North Dakota State Defense
Oof. These guys are going to be tough. The Ian Boyd article I linked in yesterday's Dump does a fantastic job of illustrating the Bison's physicality on defense and how they force teams to take their time moving up the field if they want to have success. The main focus of the Bison defense is stopping the run and Boyd's breakdown illustrates that their Tampa 2 defense has so far proven somewhat impervious to the slew of spread teams popping up in college football.
A lot of that run stopping ability is predicated by having a strong line that can hold their own while allowing the outside linebackers to pinch inside and spill the play outside the tackles. From there an experienced secondary can make the tackle. Rinse. Repeat.
Rhoads discussed this week about how NDSU will be bringing seven, eight, or even nine men into the box early and often in this game to stop the run and force Iowa State to pass. In his press conference, Klieman spoke about the need to stop the run and how important it is that the Bison stay out of their Nickel package. Staying out of that Nickel package will keep them from pulling an ever important linebacker off the field and likely means they're winning the battle at the line of scrimmage.
There are no fantastic stats from Kirk Haaland to report yet, but I'll give this snippet about an NDSU defense that returns most of their back seven:
2nd - The final FCS ranking of the NDSU pass efficiency defense, largely predicated on stopping the run on early downs.
The Match Up
If this were a conference game, or any game against an FBS opponent, the chess match that is sure to ensue here would be a fun one to wax about. However, we're all a little gun shy around here after last season's loss to UNI and any chance of the offense looking like Mangino left a Mess on the field is a scary proposition to think about.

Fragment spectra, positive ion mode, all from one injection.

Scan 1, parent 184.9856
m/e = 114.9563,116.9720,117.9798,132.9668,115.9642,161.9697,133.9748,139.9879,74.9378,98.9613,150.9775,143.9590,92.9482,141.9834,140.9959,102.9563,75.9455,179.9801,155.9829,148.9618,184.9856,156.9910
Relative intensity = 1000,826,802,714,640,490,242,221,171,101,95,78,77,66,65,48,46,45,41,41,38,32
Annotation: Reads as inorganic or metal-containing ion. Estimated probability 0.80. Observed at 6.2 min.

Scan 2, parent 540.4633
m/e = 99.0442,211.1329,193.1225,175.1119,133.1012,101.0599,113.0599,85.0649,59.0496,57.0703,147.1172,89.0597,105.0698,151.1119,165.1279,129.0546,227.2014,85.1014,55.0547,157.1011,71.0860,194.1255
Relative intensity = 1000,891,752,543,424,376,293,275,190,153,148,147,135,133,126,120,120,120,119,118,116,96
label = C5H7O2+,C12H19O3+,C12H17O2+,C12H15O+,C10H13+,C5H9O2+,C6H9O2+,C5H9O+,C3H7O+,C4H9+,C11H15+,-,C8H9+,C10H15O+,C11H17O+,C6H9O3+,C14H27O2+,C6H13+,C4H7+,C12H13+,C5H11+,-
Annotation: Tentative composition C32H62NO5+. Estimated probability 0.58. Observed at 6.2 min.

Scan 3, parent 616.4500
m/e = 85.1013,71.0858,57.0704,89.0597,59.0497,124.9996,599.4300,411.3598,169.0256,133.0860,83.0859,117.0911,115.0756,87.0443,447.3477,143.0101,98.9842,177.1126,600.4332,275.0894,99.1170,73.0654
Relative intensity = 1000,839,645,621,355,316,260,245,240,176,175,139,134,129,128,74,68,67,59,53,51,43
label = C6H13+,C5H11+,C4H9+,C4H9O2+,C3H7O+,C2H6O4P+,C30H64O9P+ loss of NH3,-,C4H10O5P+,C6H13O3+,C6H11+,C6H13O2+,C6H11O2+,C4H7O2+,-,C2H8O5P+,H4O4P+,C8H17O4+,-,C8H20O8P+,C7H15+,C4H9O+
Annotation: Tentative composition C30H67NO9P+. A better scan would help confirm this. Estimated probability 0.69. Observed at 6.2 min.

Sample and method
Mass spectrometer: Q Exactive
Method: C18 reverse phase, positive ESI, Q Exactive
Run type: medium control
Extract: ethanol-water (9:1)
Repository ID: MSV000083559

NDSU is going to stack the box and hope to control Iowa State in the trenches on early downs, which will force them into the all too familiar 3rd and long situation. In prior seasons this was an all but guaranteed strategy that would work, but with Mangino in the press box you know there's something up his sleeve to get NDSU on their heels early.
Given the Bison's dedication to stopping the run one has to think that one of two things will happen in the first few series for Iowa State. They'll either come out working the play action game in hope of getting the linebackers to take a step or two forward, or running out of a two back system to force decisions by the outside linebackers. Do you pinch to stop the inside run? Or try to contain the edge if the play is a keeper with a pitch option from Richardson to the second back?
If I'm a betting man I think you see a Y Cross concept sometime in the first drive to take advantage of NDSU's MIKE dropping into his deep coverage that a Tampa 2 calls for. Your basic Y Cross looks a lot like this:
Take Bundrage as your X, Daley as your Z, and Bibbs as your Y. The H and F designations are meaningless here, and would be filled by Wimberly and Nealy. This particular play doesn't call for a play action, but a simple modification would allow for it. The point of this play though is simple: